On one infamous occasion the prejudice of the southern political establishment saw an Irish Government Minister refuse to meet a Council delegation because Eddie was part of it. Rather than see his colleagues miss the opportunity to speak to the Minister Eddie withdrew from the meeting.

Eddie was also a frequent contributor at our annual Ard Fheis and other party conferences. He was a naturally gifted and inspirational speaker who marshalled his arguments logically and presented them passionately. When speaking at the Ard Fheis he would always run over the allotted time. On one occasion I remember the session Chair Seán McManus vainly attempting to call Eddie’s contribution to a halt.

“You are over time, speaker, and there are other contributors waiting to speak. Will you please wrap your remarks up!”

He tried to interrupt Eddie again and again and again. Eddie didn’t flinch. He kept right on going. Finally, after another very stern warning from the Chair Eddie turned to him and said with a big grin: “Look, I have had to travel one hundred and sixty three miles to get here. And that’s not counting the roundabouts! So I’m gonna speak and I’m going to finish.” And he did. That was Eddie.

On one infamous occasion the prejudice of the southern political establishment saw an Irish Government Minister refuse to meet a Council delegation because Eddie was part of it. Rather than see his colleagues miss the opportunity to speak to the Minister Eddie withdrew from the meeting.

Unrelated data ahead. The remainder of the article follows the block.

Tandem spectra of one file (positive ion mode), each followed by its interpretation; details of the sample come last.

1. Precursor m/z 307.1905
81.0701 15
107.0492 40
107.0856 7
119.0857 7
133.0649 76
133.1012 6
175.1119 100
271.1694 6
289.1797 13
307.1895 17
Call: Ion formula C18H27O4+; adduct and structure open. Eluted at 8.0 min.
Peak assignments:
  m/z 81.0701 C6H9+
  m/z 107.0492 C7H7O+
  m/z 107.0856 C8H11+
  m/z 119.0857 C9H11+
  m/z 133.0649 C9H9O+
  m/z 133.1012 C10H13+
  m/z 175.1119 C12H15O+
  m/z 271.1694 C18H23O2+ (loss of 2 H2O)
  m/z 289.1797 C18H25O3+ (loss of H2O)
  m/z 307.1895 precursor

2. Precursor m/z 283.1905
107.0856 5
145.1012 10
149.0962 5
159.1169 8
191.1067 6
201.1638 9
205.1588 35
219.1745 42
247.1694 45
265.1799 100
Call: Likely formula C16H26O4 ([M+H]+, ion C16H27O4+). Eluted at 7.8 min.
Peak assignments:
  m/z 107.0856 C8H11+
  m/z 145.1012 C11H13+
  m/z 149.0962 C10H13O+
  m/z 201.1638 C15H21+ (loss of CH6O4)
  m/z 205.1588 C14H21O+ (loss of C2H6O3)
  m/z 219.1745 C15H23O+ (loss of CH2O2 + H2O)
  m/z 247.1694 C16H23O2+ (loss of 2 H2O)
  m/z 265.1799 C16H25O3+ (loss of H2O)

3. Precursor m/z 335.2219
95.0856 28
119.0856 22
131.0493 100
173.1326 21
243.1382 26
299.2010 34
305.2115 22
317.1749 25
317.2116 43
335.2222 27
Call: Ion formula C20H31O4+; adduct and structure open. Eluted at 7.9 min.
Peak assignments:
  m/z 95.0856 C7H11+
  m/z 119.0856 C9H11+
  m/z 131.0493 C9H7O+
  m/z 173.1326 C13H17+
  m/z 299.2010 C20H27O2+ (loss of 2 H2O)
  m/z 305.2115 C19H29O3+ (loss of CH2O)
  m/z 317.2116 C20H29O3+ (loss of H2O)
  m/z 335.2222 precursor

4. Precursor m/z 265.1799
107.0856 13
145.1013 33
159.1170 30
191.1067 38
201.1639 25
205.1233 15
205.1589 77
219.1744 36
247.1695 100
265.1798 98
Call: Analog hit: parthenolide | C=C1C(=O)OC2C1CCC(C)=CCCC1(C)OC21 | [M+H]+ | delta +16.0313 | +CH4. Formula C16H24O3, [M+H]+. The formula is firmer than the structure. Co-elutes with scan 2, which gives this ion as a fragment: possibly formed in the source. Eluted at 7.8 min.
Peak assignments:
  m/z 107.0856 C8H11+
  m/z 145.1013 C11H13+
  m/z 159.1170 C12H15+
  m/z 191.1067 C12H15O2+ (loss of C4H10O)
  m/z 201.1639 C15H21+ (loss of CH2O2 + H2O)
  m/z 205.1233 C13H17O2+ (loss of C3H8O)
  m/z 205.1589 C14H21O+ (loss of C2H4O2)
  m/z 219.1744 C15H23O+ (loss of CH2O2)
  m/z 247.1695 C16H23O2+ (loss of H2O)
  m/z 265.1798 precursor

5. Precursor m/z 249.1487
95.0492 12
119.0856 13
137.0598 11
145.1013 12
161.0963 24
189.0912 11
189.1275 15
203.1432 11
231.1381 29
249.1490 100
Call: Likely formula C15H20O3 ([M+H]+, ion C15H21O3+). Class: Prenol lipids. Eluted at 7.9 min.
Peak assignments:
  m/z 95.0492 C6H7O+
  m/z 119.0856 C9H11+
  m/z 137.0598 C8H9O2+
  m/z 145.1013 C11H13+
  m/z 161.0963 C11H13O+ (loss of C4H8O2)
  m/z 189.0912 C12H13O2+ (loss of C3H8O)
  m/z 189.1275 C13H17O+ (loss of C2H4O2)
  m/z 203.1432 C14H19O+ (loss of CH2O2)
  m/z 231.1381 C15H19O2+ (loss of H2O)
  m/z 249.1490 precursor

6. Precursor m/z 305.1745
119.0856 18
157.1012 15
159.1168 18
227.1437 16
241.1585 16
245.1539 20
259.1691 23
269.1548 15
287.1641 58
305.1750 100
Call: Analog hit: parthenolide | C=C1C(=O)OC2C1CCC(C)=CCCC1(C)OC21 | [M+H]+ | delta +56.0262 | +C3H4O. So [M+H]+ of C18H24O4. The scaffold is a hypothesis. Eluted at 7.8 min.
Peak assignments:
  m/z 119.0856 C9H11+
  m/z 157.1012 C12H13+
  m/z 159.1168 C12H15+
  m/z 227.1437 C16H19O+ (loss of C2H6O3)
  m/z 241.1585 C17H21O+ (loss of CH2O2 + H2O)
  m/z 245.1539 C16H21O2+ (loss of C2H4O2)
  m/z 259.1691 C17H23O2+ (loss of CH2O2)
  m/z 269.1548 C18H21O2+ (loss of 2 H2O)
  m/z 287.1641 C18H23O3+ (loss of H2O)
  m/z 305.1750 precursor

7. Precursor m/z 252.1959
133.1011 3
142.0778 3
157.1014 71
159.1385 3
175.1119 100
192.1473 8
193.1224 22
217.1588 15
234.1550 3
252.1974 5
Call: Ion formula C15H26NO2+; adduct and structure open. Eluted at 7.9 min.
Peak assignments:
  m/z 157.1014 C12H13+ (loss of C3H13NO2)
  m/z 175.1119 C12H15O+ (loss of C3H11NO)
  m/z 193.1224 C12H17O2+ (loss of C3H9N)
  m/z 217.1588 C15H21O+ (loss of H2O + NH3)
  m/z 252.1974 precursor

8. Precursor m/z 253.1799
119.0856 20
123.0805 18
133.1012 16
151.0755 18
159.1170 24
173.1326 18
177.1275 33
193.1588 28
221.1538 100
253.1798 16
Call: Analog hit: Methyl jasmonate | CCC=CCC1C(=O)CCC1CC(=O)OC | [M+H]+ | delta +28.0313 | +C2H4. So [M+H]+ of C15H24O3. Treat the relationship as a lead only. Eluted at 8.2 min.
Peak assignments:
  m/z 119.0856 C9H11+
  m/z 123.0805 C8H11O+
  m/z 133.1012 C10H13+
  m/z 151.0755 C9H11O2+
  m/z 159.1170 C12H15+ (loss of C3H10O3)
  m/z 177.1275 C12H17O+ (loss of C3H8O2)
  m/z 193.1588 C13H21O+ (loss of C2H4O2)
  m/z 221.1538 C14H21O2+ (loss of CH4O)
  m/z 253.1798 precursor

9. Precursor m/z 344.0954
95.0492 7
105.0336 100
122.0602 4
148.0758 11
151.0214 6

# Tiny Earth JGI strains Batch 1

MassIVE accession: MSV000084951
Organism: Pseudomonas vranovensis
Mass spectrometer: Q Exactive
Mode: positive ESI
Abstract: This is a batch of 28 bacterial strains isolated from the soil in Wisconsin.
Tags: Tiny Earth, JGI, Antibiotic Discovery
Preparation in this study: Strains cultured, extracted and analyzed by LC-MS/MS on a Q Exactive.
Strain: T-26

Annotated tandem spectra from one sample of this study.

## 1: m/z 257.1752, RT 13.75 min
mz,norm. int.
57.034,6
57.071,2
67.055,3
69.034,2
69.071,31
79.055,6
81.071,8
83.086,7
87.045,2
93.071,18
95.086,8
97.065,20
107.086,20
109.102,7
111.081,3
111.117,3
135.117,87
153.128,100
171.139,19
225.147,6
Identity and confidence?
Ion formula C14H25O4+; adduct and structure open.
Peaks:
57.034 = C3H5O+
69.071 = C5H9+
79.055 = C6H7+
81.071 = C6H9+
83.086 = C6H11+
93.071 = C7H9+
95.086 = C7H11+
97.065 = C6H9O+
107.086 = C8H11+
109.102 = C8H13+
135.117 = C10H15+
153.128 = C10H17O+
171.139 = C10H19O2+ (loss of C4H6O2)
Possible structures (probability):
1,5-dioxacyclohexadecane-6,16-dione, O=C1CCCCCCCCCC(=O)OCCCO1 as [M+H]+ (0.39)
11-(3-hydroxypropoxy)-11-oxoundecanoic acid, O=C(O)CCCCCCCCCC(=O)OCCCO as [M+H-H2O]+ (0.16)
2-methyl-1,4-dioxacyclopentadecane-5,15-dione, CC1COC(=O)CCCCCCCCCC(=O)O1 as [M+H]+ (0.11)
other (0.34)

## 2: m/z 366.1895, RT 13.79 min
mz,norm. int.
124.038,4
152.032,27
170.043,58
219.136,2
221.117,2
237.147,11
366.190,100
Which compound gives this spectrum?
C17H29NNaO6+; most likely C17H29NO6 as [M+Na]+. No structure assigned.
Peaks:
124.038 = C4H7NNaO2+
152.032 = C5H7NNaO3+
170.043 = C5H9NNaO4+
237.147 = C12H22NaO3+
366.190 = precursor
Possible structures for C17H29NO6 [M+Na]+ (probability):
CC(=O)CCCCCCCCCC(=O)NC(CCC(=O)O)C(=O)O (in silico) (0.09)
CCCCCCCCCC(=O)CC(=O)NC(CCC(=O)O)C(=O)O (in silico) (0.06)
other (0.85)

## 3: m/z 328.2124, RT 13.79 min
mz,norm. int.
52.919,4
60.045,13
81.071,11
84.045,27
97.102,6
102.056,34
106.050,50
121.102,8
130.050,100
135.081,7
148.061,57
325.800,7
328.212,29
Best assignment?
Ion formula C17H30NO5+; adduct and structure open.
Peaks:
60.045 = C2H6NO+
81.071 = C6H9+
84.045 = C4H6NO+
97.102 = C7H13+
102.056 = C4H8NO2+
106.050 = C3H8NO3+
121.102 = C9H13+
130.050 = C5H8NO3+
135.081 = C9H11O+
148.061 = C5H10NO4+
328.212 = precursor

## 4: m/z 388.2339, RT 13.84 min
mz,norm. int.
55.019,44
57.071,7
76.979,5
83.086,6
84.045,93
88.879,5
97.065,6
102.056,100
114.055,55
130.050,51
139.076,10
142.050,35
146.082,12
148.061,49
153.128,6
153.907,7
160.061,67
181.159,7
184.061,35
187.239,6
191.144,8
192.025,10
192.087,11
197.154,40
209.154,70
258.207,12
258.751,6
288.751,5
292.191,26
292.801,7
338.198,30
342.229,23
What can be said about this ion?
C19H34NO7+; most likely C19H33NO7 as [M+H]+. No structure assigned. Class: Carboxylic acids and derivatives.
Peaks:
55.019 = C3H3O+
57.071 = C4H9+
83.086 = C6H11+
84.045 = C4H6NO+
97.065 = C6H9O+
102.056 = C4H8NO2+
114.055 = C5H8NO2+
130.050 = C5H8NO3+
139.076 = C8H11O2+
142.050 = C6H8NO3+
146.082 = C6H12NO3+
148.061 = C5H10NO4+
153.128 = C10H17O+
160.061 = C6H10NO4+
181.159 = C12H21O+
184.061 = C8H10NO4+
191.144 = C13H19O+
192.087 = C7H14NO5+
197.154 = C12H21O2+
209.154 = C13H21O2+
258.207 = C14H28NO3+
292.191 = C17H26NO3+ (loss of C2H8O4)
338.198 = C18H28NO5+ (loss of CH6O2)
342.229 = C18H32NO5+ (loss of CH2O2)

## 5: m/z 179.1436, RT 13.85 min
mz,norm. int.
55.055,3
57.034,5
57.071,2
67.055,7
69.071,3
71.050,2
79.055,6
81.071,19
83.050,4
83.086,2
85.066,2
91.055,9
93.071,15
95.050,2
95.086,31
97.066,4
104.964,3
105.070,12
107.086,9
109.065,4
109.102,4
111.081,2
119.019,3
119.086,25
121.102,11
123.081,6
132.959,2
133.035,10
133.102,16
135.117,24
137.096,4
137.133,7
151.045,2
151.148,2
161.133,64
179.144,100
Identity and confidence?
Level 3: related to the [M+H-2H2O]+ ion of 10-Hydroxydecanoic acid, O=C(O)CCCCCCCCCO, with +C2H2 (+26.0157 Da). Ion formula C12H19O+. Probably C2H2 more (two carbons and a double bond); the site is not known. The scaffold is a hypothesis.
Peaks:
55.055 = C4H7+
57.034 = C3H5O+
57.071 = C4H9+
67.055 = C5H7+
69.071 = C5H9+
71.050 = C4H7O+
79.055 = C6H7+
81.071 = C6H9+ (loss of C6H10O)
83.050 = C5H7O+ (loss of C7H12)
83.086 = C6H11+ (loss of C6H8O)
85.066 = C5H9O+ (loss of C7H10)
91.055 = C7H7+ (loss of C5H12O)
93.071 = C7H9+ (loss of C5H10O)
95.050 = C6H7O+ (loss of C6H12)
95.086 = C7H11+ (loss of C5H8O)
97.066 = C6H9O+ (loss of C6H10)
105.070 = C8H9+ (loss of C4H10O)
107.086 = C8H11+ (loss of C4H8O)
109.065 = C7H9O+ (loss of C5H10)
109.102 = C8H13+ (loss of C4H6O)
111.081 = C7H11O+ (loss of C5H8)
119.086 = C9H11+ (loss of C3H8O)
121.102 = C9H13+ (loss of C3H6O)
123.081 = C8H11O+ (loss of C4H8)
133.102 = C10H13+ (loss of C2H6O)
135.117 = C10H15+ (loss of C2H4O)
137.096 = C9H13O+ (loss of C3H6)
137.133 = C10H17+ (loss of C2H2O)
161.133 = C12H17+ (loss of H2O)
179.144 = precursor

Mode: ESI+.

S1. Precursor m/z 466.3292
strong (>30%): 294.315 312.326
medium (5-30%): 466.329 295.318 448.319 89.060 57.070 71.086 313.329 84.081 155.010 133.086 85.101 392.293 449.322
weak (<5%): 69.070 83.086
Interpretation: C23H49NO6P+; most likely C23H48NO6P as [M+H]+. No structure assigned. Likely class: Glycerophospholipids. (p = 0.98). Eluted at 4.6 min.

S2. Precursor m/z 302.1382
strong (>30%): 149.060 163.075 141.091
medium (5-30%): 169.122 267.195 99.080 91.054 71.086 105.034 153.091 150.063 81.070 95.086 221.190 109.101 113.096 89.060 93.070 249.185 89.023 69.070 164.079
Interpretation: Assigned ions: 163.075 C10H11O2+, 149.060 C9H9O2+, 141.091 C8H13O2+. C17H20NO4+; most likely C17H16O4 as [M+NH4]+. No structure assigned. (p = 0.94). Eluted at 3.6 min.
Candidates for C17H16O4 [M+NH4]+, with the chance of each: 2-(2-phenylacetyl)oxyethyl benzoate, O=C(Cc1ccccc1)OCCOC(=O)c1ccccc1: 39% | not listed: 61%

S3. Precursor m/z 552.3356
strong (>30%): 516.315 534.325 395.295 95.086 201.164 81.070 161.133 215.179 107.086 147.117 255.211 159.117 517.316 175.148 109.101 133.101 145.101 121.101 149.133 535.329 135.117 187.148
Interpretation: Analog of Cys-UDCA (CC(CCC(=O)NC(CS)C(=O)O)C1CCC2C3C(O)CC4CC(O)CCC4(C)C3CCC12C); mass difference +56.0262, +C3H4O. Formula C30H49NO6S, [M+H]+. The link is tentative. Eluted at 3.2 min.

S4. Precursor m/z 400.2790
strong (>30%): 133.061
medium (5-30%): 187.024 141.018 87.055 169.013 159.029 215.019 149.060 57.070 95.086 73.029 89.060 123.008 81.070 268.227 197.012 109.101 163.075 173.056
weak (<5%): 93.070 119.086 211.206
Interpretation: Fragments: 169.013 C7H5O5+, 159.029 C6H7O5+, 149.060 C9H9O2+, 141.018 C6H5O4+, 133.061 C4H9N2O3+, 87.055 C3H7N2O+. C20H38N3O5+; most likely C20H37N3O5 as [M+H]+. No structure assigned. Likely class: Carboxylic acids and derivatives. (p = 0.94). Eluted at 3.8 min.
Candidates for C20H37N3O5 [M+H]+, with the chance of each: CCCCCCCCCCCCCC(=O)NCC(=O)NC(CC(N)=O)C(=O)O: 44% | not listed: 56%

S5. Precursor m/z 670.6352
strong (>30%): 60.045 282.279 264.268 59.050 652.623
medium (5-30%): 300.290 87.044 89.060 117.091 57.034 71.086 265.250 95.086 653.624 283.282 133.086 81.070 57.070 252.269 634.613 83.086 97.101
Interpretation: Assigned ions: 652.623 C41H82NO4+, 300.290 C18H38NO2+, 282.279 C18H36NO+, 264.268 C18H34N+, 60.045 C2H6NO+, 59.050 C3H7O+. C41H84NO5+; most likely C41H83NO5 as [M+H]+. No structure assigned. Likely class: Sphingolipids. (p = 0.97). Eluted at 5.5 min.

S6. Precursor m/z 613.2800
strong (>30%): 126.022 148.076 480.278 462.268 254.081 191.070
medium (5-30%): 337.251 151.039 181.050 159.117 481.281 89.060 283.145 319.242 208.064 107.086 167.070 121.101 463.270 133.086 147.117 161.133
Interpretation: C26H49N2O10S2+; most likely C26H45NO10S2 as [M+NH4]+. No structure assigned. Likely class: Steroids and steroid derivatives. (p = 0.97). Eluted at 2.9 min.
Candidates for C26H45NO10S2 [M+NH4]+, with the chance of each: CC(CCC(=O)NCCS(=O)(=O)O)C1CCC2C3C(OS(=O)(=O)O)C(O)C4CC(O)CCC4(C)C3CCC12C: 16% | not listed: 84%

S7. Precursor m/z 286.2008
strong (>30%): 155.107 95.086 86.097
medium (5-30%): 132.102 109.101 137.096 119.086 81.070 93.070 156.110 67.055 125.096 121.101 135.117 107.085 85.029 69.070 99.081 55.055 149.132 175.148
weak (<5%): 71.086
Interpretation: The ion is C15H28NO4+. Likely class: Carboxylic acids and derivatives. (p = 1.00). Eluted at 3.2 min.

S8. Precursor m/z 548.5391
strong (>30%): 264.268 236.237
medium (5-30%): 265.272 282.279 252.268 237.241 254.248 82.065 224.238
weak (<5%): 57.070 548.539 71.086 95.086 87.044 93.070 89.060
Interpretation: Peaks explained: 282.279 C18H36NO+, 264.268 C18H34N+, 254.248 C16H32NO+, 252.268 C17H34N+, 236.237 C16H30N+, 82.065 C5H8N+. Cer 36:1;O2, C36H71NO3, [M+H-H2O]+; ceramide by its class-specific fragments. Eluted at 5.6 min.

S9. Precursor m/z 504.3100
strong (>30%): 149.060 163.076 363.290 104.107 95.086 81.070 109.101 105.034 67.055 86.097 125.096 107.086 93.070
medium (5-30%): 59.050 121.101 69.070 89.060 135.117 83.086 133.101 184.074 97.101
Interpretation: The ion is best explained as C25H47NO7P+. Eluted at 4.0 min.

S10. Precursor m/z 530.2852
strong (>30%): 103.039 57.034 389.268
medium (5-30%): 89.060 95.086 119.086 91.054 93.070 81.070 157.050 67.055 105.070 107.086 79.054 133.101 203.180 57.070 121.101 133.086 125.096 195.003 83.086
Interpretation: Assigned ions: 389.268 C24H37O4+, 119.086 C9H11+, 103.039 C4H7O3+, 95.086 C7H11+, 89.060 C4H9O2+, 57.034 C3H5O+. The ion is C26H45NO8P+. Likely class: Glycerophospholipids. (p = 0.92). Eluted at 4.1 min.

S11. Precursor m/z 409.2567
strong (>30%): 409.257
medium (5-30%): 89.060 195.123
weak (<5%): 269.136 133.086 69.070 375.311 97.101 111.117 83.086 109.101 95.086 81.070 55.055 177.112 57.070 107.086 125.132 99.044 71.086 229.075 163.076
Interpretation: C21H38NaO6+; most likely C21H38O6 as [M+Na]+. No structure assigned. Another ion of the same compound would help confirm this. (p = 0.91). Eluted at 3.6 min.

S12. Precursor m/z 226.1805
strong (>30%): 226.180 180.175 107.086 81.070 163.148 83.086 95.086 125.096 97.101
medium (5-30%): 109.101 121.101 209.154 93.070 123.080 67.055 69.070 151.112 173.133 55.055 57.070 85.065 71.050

For years Eddie campaigned to have a dam built to supply water to Buncrana and local businesses. Eventually he succeeded. It was constructed in Pollan Valley outside the town. It took twelve years to complete. It was named after Eddie. Years later Martin McGuinness wrote a poem about it.

This Léargas is a celebration of the life of Eddie Fullerton – his activism, his republicanism and his family. It also tells the story of collusion and of the background to his murder.

I would urge all of you to support Eddie’s family in their efforts to force the Irish Government to stand up for their right to truth and to challenge the British government’s efforts to prevent this, especially through the current Legacy Bill.

•This is the ninth publication in Gerry Adams' Léargas series and a tenth will be published in June celebrating the activism of Fra McCann and Alex Maskey. In August a Léargas about Rita O’Hare will also be published. ‘Councillor Eddie Fullerton: Visionary. Patriot. Martyr’ is available from The Sinn Féin bookshop, 58 Parnell Square, Dublin 1 – and from An Fhuiseog 55 Falls Road BT12 4PD and

Fullerton’s Dam by Martin McGuinness

Purple-heathered hillsides clothe the peaty bogs, leaching streams of water, swimming pools for frogs.

Down along the glenside a rich brown vein does run to meet and greet another beneath the rising sun.